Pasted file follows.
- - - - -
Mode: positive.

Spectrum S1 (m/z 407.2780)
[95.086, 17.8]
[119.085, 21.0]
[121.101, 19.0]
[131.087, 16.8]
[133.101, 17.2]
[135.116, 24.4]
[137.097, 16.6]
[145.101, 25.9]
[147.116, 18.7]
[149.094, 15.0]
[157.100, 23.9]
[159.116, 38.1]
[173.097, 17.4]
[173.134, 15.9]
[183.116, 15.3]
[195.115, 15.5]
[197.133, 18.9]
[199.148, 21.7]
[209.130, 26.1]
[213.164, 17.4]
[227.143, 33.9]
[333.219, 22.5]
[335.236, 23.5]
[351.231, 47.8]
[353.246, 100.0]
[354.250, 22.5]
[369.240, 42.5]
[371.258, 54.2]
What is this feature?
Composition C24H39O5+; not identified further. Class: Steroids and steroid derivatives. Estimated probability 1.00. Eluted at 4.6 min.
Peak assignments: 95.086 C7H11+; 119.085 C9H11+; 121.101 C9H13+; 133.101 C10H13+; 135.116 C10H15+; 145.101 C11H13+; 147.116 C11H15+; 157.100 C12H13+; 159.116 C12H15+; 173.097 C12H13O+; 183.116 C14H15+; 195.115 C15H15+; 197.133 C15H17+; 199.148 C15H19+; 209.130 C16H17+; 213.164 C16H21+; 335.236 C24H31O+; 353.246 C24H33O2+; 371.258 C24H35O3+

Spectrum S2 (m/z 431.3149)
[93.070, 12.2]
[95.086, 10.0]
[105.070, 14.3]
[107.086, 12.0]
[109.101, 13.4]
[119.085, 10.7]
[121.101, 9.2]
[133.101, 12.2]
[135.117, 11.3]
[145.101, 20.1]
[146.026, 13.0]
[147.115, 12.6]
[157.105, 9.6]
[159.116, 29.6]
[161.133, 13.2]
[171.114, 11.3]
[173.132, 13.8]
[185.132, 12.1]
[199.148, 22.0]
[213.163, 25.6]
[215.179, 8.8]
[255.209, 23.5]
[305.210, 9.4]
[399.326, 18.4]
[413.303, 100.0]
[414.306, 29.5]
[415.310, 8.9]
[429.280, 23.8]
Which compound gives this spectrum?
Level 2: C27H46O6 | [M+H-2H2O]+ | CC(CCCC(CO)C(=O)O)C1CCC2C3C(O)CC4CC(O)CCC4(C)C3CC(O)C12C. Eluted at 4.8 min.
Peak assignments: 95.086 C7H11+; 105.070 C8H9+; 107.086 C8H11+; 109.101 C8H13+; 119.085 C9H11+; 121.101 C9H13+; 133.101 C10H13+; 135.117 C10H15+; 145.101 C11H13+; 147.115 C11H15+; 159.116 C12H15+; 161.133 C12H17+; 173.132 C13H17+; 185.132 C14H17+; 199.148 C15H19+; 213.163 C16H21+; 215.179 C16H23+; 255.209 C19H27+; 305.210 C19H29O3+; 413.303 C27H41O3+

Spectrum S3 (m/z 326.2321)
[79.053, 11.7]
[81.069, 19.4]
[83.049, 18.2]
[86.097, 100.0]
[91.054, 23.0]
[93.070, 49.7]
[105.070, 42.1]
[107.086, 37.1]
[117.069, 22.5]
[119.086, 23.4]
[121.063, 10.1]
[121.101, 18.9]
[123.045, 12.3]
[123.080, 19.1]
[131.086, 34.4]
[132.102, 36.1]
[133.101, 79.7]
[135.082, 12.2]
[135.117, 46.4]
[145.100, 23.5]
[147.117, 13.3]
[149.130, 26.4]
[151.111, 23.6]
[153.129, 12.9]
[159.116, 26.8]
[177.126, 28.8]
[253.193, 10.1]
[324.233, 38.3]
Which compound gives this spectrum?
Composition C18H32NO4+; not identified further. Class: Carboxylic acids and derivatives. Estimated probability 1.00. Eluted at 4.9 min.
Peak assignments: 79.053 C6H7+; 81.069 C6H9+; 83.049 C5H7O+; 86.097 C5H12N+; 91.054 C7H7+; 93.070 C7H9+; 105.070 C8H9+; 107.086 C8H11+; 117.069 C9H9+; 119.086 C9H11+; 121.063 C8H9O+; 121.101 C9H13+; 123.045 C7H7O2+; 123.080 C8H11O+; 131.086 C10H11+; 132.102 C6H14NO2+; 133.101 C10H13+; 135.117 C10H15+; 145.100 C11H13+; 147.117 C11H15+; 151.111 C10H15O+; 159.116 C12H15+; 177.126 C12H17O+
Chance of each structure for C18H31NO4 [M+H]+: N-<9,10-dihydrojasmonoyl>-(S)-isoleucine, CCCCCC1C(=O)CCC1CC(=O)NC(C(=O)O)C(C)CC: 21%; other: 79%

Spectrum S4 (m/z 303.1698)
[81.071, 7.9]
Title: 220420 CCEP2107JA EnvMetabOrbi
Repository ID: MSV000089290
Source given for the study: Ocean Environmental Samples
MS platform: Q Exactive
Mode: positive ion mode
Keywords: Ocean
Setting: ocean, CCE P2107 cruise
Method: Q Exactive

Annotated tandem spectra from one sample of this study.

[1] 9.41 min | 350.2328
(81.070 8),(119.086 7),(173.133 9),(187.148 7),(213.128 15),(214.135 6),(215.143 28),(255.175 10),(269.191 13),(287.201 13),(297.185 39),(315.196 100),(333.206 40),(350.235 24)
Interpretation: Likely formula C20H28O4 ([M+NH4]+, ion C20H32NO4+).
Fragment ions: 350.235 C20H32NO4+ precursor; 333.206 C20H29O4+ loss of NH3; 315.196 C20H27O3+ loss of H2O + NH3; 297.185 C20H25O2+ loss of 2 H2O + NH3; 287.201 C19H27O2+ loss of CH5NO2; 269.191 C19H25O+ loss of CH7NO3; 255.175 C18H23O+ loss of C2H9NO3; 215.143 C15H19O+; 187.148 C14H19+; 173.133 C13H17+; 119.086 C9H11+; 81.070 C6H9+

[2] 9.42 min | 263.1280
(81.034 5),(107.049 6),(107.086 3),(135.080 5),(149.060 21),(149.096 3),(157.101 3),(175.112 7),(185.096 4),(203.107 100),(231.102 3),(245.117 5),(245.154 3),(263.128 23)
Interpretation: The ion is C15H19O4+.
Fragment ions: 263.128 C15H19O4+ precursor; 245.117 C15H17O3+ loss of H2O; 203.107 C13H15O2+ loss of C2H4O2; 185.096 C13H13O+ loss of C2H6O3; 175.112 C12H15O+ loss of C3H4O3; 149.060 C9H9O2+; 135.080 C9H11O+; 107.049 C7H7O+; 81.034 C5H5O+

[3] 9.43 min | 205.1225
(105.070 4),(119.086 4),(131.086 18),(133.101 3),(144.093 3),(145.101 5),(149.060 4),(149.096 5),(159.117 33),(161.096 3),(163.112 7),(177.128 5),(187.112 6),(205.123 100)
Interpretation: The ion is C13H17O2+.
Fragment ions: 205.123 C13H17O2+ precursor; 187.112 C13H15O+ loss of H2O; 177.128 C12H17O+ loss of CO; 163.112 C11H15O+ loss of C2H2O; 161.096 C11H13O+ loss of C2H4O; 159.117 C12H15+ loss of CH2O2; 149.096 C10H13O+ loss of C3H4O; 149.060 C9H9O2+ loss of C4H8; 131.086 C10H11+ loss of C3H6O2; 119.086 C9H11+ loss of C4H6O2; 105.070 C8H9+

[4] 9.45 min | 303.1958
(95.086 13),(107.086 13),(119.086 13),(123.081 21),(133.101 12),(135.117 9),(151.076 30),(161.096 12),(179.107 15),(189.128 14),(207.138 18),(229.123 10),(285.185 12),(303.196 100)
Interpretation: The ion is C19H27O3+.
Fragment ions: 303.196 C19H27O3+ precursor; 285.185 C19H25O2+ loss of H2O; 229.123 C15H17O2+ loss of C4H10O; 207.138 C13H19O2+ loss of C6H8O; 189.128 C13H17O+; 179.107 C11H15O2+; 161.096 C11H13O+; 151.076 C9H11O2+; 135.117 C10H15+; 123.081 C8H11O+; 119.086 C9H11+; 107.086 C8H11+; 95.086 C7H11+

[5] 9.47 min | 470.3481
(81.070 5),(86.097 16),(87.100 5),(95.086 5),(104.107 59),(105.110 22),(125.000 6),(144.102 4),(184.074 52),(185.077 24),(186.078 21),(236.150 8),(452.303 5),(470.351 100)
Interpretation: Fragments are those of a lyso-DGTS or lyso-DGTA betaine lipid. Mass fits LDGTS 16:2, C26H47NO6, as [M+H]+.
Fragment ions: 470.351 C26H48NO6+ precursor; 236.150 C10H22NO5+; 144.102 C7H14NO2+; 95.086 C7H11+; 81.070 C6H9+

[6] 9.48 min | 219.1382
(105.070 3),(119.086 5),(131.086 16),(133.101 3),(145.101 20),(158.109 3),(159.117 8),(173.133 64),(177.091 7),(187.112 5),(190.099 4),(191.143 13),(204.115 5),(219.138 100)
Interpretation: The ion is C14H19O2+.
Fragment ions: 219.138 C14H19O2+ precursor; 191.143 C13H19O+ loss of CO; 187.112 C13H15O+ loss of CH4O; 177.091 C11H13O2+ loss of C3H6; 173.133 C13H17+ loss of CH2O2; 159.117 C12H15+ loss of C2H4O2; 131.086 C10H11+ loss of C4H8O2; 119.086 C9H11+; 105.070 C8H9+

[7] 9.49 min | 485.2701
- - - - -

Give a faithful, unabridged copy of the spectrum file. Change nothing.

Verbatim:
Mode: positive.

Spectrum S1 (m/z 407.2780)
[95.086, 17.8]
[119.085, 21.0]
[121.101, 19.0]
[131.087, 16.8]
[133.101, 17.2]
[135.116, 24.4]
[137.097, 16.6]
[145.101, 25.9]
[147.116, 18.7]
[149.094, 15.0]
[157.100, 23.9]
[159.116, 38.1]
[173.097, 17.4]
[173.134, 15.9]
[183.116, 15.3]
[195.115, 15.5]
[197.133, 18.9]
[199.148, 21.7]
[209.130, 26.1]
[213.164, 17.4]
[227.143, 33.9]
[333.219, 22.5]
[335.236, 23.5]
[351.231, 47.8]
[353.246, 100.0]
[354.250, 22.5]
[369.240, 42.5]
[371.258, 54.2]
What is this feature?
Composition C24H39O5+; not identified further. Class: Steroids and steroid derivatives. Estimated probability 1.00. Eluted at 4.6 min.
Peak assignments: 95.086 C7H11+; 119.085 C9H11+; 121.101 C9H13+; 133.101 C10H13+; 135.116 C10H15+; 145.101 C11H13+; 147.116 C11H15+; 157.100 C12H13+; 159.116 C12H15+; 173.097 C12H13O+; 183.116 C14H15+; 195.115 C15H15+; 197.133 C15H17+; 199.148 C15H19+; 209.130 C16H17+; 213.164 C16H21+; 335.236 C24H31O+; 353.246 C24H33O2+; 371.258 C24H35O3+

Spectrum S2 (m/z 431.3149)
[93.070, 12.2]
[95.086, 10.0]
[105.070, 14.3]
[107.086, 12.0]
[109.101, 13.4]
[119.085, 10.7]
[121.101, 9.2]
[133.101, 12.2]
[135.117, 11.3]
[145.101, 20.1]
[146.026, 13.0]
[147.115, 12.6]
[157.105, 9.6]
[159.116, 29.6]
[161.133, 13.2]
[171.114, 11.3]
[173.132, 13.8]
[185.132, 12.1]
[199.148, 22.0]
[213.163, 25.6]
[215.179, 8.8]
[255.209, 23.5]
[305.210, 9.4]
[399.326, 18.4]
[413.303, 100.0]
[414.306, 29.5]
[415.310, 8.9]
[429.280, 23.8]
Which compound gives this spectrum?
Level 2: C27H46O6 | [M+H-2H2O]+ | CC(CCCC(CO)C(=O)O)C1CCC2C3C(O)CC4CC(O)CCC4(C)C3CC(O)C12C. Eluted at 4.8 min.
Peak assignments: 95.086 C7H11+; 105.070 C8H9+; 107.086 C8H11+; 109.101 C8H13+; 119.085 C9H11+; 121.101 C9H13+; 133.101 C10H13+; 135.117 C10H15+; 145.101 C11H13+; 147.115 C11H15+; 159.116 C12H15+; 161.133 C12H17+; 173.132 C13H17+; 185.132 C14H17+; 199.148 C15H19+; 213.163 C16H21+; 215.179 C16H23+; 255.209 C19H27+; 305.210 C19H29O3+; 413.303 C27H41O3+

Spectrum S3 (m/z 326.2321)
[79.053, 11.7]
[81.069, 19.4]
[83.049, 18.2]
[86.097, 100.0]
[91.054, 23.0]
[93.070, 49.7]
[105.070, 42.1]
[107.086, 37.1]
[117.069, 22.5]
[119.086, 23.4]
[121.063, 10.1]
[121.101, 18.9]
[123.045, 12.3]
[123.080, 19.1]
[131.086, 34.4]
[132.102, 36.1]
[133.101, 79.7]
[135.082, 12.2]
[135.117, 46.4]
[145.100, 23.5]
[147.117, 13.3]
[149.130, 26.4]
[151.111, 23.6]
[153.129, 12.9]
[159.116, 26.8]
[177.126, 28.8]
[253.193, 10.1]
[324.233, 38.3]
Which compound gives this spectrum?
Composition C18H32NO4+; not identified further. Class: Carboxylic acids and derivatives. Estimated probability 1.00. Eluted at 4.9 min.
Peak assignments: 79.053 C6H7+; 81.069 C6H9+; 83.049 C5H7O+; 86.097 C5H12N+; 91.054 C7H7+; 93.070 C7H9+; 105.070 C8H9+; 107.086 C8H11+; 117.069 C9H9+; 119.086 C9H11+; 121.063 C8H9O+; 121.101 C9H13+; 123.045 C7H7O2+; 123.080 C8H11O+; 131.086 C10H11+; 132.102 C6H14NO2+; 133.101 C10H13+; 135.117 C10H15+; 145.100 C11H13+; 147.117 C11H15+; 151.111 C10H15O+; 159.116 C12H15+; 177.126 C12H17O+
Chance of each structure for C18H31NO4 [M+H]+: N-<9,10-dihydrojasmonoyl>-(S)-isoleucine, CCCCCC1C(=O)CCC1CC(=O)NC(C(=O)O)C(C)CC: 21%; other: 79%

Spectrum S4 (m/z 303.1698)
[81.071, 7.9]
Title: 220420 CCEP2107JA EnvMetabOrbi
Repository ID: MSV000089290
Source given for the study: Ocean Environmental Samples
MS platform: Q Exactive
Mode: positive ion mode
Keywords: Ocean
Setting: ocean, CCE P2107 cruise
Method: Q Exactive

Annotated tandem spectra from one sample of this study.

[1] 9.41 min | 350.2328
(81.070 8),(119.086 7),(173.133 9),(187.148 7),(213.128 15),(214.135 6),(215.143 28),(255.175 10),(269.191 13),(287.201 13),(297.185 39),(315.196 100),(333.206 40),(350.235 24)
Interpretation: Likely formula C20H28O4 ([M+NH4]+, ion C20H32NO4+).
Fragment ions: 350.235 C20H32NO4+ precursor; 333.206 C20H29O4+ loss of NH3; 315.196 C20H27O3+ loss of H2O + NH3; 297.185 C20H25O2+ loss of 2 H2O + NH3; 287.201 C19H27O2+ loss of CH5NO2; 269.191 C19H25O+ loss of CH7NO3; 255.175 C18H23O+ loss of C2H9NO3; 215.143 C15H19O+; 187.148 C14H19+; 173.133 C13H17+; 119.086 C9H11+; 81.070 C6H9+

[2] 9.42 min | 263.1280
(81.034 5),(107.049 6),(107.086 3),(135.080 5),(149.060 21),(149.096 3),(157.101 3),(175.112 7),(185.096 4),(203.107 100),(231.102 3),(245.117 5),(245.154 3),(263.128 23)
Interpretation: The ion is C15H19O4+.
Fragment ions: 263.128 C15H19O4+ precursor; 245.117 C15H17O3+ loss of H2O; 203.107 C13H15O2+ loss of C2H4O2; 185.096 C13H13O+ loss of C2H6O3; 175.112 C12H15O+ loss of C3H4O3; 149.060 C9H9O2+; 135.080 C9H11O+; 107.049 C7H7O+; 81.034 C5H5O+

[3] 9.43 min | 205.1225
(105.070 4),(119.086 4),(131.086 18),(133.101 3),(144.093 3),(145.101 5),(149.060 4),(149.096 5),(159.117 33),(161.096 3),(163.112 7),(177.128 5),(187.112 6),(205.123 100)
Interpretation: The ion is C13H17O2+.
Fragment ions: 205.123 C13H17O2+ precursor; 187.112 C13H15O+ loss of H2O; 177.128 C12H17O+ loss of CO; 163.112 C11H15O+ loss of C2H2O; 161.096 C11H13O+ loss of C2H4O; 159.117 C12H15+ loss of CH2O2; 149.096 C10H13O+ loss of C3H4O; 149.060 C9H9O2+ loss of C4H8; 131.086 C10H11+ loss of C3H6O2; 119.086 C9H11+ loss of C4H6O2; 105.070 C8H9+

[4] 9.45 min | 303.1958
(95.086 13),(107.086 13),(119.086 13),(123.081 21),(133.101 12),(135.117 9),(151.076 30),(161.096 12),(179.107 15),(189.128 14),(207.138 18),(229.123 10),(285.185 12),(303.196 100)
Interpretation: The ion is C19H27O3+.
Fragment ions: 303.196 C19H27O3+ precursor; 285.185 C19H25O2+ loss of H2O; 229.123 C15H17O2+ loss of C4H10O; 207.138 C13H19O2+ loss of C6H8O; 189.128 C13H17O+; 179.107 C11H15O2+; 161.096 C11H13O+; 151.076 C9H11O2+; 135.117 C10H15+; 123.081 C8H11O+; 119.086 C9H11+; 107.086 C8H11+; 95.086 C7H11+

[5] 9.47 min | 470.3481
(81.070 5),(86.097 16),(87.100 5),(95.086 5),(104.107 59),(105.110 22),(125.000 6),(144.102 4),(184.074 52),(185.077 24),(186.078 21),(236.150 8),(452.303 5),(470.351 100)
Interpretation: Fragments are those of a lyso-DGTS or lyso-DGTA betaine lipid. Mass fits LDGTS 16:2, C26H47NO6, as [M+H]+.
Fragment ions: 470.351 C26H48NO6+ precursor; 236.150 C10H22NO5+; 144.102 C7H14NO2+; 95.086 C7H11+; 81.070 C6H9+

[6] 9.48 min | 219.1382
(105.070 3),(119.086 5),(131.086 16),(133.101 3),(145.101 20),(158.109 3),(159.117 8),(173.133 64),(177.091 7),(187.112 5),(190.099 4),(191.143 13),(204.115 5),(219.138 100)
Interpretation: The ion is C14H19O2+.
Fragment ions: 219.138 C14H19O2+ precursor; 191.143 C13H19O+ loss of CO; 187.112 C13H15O+ loss of CH4O; 177.091 C11H13O2+ loss of C3H6; 173.133 C13H17+ loss of CH2O2; 159.117 C12H15+ loss of C2H4O2; 131.086 C10H11+ loss of C4H8O2; 119.086 C9H11+; 105.070 C8H9+

[7] 9.49 min | 485.2701